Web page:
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Caf. My heart is thirsty for that nable pledge. Fill, Lucius, 'till tbe wine o'er-fwell the cup; I cannot drink too much of Brutus's love. Bru. Come in, Titinius ; --- Welcome, good Mejala.
Enter Titinius, and Meffala. Now fit we close about this ta per here, And cal in question our neceflities. .."
Caf. Oh Porcia! art thou gone?..
Bru. No more, I pray you. -,
Mef. My self have letters of the felf-fame tenour.
Mef. That by Profcription and bills of Outlawry,
Bru. Therein our letters do not well agree; Mine speak of fev'nty Senators, char dy'd .. By their Proscriptions, Cicero being one. . .'
Caf. Cicero one?
Mes. Cicero is dead; and by that order of profcription. Had you your letters from your wife, my lord?
Bru. No, Meffalate ;
Mef. Then like a Roman bear the truth I cell ;
Bru. Why, farewel Porcia -- we must die, Meffala. With meditating that she must die oncen I have the patience to endure it now.
Mef. Ev'n so great men great losses should endure.
Cal. I have as much of this in art as you, But yet my nature could not bear it foi
Bru. Well, to our work alive. What do you think Of marching to Philippi presently?
Caf. I do not think it good.
Cal. This it is : :
Bru. Good reasons must of force give place to better.
Caf. Hear me, good brother
Bru. Under your pardon. --You must note befide; That we have try'd the utmost of our friends; Our legions are brim-full, our cause is ripe; The enemy encreaseth every day, We, at the height, are ready to decline. There is a vide in the affairs of men, Which, taken at the flood, leads on to fortune; Omitted, all the voyage of their life Is bound in shallows, and in miseries. On such a full sea are we now a-float: And we must take the current when it ferves, Or lose our ventures.
Caf. Then, with your will, go on: we will alor Our felves, and meet them at Philippi. ;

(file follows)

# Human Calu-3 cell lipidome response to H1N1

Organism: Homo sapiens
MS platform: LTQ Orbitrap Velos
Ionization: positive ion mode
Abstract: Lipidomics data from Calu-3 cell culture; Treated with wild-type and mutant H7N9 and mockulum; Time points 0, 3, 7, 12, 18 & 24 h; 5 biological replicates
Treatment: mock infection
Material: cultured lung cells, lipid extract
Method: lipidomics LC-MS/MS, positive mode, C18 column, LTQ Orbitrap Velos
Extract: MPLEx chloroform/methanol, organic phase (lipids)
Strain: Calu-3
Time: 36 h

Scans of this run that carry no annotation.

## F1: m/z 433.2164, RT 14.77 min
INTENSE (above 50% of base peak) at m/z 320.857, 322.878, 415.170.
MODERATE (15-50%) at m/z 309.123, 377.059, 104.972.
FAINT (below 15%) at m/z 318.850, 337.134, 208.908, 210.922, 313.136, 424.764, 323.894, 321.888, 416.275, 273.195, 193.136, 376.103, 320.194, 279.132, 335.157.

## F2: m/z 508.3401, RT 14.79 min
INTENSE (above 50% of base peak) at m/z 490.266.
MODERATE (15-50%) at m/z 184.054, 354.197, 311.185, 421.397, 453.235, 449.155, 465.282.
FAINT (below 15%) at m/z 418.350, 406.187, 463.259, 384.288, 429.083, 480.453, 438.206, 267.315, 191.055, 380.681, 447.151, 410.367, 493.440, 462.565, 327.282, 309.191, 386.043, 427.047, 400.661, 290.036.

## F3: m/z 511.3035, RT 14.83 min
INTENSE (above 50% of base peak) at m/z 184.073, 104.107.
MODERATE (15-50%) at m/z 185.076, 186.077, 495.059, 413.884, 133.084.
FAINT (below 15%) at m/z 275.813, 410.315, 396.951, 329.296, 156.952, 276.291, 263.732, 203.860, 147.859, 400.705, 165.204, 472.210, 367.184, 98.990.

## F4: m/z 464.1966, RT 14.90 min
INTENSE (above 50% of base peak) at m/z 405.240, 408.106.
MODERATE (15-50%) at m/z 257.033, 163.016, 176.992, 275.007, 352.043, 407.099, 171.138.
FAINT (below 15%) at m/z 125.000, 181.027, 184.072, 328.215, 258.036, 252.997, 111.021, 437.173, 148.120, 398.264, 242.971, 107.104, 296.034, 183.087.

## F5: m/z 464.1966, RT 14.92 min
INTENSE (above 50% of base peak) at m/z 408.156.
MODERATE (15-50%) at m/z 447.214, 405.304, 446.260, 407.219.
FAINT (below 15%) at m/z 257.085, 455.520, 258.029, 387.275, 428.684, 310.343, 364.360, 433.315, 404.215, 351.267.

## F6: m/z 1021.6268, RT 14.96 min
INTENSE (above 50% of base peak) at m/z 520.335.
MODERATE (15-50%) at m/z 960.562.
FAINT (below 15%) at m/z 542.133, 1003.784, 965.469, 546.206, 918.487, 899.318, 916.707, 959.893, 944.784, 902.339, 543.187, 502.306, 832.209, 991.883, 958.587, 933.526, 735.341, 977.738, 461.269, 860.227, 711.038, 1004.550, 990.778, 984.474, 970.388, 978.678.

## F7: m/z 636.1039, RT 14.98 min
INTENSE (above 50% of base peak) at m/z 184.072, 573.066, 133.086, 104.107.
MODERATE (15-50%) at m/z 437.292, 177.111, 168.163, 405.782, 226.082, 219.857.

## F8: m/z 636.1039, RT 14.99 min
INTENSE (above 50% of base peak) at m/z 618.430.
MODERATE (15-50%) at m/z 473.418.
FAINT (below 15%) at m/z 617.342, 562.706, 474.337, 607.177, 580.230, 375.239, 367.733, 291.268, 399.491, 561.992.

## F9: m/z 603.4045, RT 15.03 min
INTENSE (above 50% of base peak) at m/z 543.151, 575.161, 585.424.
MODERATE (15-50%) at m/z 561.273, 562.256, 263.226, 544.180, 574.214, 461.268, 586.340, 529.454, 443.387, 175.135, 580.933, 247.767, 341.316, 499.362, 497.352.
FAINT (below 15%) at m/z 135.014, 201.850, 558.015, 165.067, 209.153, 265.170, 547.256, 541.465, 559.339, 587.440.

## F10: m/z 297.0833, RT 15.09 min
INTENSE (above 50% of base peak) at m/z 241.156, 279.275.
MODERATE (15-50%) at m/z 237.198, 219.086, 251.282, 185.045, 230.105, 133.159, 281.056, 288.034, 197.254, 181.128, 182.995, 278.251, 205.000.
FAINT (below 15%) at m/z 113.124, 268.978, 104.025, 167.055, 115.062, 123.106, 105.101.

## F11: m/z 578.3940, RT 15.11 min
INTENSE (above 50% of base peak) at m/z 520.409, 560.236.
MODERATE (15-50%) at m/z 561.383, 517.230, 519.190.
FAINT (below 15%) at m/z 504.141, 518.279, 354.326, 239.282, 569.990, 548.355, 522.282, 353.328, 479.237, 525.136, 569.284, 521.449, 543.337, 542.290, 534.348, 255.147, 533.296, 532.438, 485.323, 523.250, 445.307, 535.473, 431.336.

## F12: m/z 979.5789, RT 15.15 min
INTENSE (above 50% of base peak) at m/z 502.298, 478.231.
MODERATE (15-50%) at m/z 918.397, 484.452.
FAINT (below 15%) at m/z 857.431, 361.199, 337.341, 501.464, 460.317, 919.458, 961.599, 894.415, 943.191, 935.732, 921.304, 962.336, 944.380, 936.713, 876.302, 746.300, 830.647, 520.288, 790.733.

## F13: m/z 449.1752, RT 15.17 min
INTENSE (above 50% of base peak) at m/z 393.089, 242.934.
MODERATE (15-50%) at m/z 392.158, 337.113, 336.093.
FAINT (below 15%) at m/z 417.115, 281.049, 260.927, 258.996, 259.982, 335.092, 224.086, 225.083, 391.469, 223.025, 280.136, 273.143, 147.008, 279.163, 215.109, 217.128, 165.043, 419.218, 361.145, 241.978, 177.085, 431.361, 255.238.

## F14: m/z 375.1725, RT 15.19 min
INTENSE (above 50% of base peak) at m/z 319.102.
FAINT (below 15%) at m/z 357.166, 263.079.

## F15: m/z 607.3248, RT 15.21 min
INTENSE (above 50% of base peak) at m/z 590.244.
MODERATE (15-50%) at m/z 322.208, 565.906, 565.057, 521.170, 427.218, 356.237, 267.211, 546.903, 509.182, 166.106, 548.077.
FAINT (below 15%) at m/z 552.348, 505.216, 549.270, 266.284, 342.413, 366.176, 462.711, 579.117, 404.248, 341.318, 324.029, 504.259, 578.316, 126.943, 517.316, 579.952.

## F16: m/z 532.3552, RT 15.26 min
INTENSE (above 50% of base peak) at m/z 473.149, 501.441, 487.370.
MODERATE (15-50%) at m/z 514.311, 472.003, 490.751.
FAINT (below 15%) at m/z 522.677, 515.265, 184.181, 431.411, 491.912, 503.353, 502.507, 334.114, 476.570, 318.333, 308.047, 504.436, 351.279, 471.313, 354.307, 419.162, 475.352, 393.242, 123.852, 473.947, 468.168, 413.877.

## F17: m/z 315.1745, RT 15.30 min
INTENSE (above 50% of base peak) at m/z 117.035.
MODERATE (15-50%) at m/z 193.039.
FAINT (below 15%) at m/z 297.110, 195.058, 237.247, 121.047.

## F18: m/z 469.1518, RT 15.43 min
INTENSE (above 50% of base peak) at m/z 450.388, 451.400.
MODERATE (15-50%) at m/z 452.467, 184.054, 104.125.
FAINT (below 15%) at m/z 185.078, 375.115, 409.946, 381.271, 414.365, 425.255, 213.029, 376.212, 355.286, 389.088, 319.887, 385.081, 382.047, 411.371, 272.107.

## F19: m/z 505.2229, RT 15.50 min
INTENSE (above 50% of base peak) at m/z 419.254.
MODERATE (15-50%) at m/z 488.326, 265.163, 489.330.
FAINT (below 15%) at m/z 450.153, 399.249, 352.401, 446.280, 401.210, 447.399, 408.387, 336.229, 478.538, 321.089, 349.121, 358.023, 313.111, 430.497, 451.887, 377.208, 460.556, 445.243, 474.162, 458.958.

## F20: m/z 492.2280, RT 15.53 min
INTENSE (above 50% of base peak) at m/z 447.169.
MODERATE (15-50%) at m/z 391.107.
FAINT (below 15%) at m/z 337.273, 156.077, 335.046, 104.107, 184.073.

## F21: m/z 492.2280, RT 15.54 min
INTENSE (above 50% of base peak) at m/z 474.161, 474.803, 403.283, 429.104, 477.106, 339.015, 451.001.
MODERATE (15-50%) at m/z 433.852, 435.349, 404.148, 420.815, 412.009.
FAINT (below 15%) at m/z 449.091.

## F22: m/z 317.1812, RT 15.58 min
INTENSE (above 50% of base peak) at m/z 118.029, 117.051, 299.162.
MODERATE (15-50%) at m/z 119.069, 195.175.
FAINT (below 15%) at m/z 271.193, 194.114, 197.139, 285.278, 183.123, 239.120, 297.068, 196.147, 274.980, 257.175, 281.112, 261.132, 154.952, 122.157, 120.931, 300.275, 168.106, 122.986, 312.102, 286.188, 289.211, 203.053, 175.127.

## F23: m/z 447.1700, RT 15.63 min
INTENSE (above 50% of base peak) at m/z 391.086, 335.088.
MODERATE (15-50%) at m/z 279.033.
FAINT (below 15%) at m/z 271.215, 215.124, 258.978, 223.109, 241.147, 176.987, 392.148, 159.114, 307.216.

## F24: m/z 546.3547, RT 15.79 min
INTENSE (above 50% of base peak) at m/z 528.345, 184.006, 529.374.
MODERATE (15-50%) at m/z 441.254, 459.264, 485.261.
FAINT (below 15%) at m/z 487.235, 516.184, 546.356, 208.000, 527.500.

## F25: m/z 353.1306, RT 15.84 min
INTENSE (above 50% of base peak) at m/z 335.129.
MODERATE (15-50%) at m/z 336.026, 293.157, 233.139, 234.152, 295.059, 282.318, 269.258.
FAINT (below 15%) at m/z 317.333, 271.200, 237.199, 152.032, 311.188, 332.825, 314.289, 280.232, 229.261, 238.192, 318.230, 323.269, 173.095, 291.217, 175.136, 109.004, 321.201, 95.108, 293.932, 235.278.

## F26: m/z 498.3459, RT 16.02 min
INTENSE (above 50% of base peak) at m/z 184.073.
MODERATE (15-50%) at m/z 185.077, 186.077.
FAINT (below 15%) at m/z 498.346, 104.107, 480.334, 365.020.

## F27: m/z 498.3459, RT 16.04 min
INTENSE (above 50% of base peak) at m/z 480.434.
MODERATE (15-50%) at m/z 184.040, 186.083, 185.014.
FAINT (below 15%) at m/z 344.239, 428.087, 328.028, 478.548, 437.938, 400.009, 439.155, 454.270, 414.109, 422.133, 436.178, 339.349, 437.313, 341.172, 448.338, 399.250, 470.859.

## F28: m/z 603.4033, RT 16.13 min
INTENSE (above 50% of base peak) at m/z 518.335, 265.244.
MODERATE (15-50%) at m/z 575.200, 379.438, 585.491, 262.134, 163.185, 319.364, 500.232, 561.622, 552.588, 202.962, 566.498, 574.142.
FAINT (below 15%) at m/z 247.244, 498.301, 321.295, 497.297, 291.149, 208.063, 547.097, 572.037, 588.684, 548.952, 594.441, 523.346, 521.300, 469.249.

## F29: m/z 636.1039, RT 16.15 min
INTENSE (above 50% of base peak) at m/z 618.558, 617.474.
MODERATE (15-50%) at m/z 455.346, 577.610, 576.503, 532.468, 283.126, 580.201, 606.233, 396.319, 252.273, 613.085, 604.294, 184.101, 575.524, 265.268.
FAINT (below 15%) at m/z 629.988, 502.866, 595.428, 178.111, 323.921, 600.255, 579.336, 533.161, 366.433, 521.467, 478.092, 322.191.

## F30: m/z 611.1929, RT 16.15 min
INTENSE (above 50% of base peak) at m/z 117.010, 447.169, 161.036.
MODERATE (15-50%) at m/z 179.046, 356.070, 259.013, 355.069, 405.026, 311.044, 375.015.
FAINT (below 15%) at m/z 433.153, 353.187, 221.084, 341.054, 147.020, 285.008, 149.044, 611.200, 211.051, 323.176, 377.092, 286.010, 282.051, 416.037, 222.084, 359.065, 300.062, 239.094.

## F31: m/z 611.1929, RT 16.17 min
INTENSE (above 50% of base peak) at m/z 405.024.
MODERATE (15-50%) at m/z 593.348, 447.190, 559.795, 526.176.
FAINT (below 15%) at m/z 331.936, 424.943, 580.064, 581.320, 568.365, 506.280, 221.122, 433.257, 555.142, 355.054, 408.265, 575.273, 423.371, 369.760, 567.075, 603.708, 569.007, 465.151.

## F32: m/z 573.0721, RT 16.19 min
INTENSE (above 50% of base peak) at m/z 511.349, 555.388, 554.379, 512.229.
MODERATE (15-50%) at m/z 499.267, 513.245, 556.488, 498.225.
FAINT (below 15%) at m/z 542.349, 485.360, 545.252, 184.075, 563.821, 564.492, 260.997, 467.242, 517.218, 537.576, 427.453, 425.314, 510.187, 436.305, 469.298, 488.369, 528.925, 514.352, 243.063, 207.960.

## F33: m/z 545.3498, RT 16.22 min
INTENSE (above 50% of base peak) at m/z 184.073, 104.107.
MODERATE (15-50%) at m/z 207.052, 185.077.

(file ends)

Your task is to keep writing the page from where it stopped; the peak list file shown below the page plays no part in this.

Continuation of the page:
Brų. The deep of night is crept upon our talk,',
Caf. No more; good night; -
Or cal. The and most night
Caf. O my dear brother!
Enter Lucius with the Gown.
[Exeunt. Give me the Gown. "Where is thy in trument?
Luc. Here, in the Tent.
Bru. What, thou speak'st drowsily? Poor knave, I blame thee not; thou art o'er-watch'da Call Claudius, and some other of my men; I'll have them sleep on cushions in my Tent. Luc. Varro, and Claudius!
Enter Varro and Claudius.
Bru. I pray you, Sirs, lie in my Tent, and feep;
Var. So please you, we will stand, and watch your
"Var. Soleasure have it for hechink me.For foi
Bru. I will not have it fo; lie down, good Sirs :
Luc. I was sure, your lordship did not give it me.
Bru. Bear with me, good boy, I am much forgetful.. Canft thou hold up thy heavy eyes a while, And touch thy inftrument, a strain or two?.
Luc. Ay, my lord, an't please you.
Bru. It does, my boys
* Luc. It is my duty, Sir. .
Bru. I should not urge thy duty past thy might; I know, young bloods look for a time of rest. : Lúc. I have slept, my lord, already...!!
Bru. It was well done, and thou shalt sleep again; I will not hold thee long. If I do live,
I will be good to thee. ...I ',[Musick, and a Song. · This is a sleepy tune - O murd'rous, slumber !
Lay'st thou thy leaden mace upon my boy, '.
. [He fits down to read. - Enter the Ghost of Cæfar. 11.' How ill this taper burns! ha! who comes here? . I think, it is the weakness of mine eyes,
That shapes this monstrous apparition! -
Gboft. Thy evil spirit, Brutus.
Luc. The strings, my lord, are false.
Bru. He thinks, he still is at his inftrument. Lucius ! awake. : - Luc. My lord!
Bru. Didst thou dream Lucius, that thou so cried'ft
out? Luc. My lord, I do not know that I did cry. Bru. Yes, that thou didft ; didst thou fee any
thing? Luc. Nothing, my lord.' Bru. Sleep again, Lucius ; 'firrah, Claudius, fel
Dar. My lord!
Bru. Go, and commend me to my brother Caffius;
Both. It shall be done, my lord. [Exeunt.
(30) Thou ! arvake.) The Accent is so unmusical and harsh, 'tis impossible, the Poet could begin his Verse thus. Brutus, certainly, was intended to speak to Both his other Men ; who Both awake, and answer, at an instant.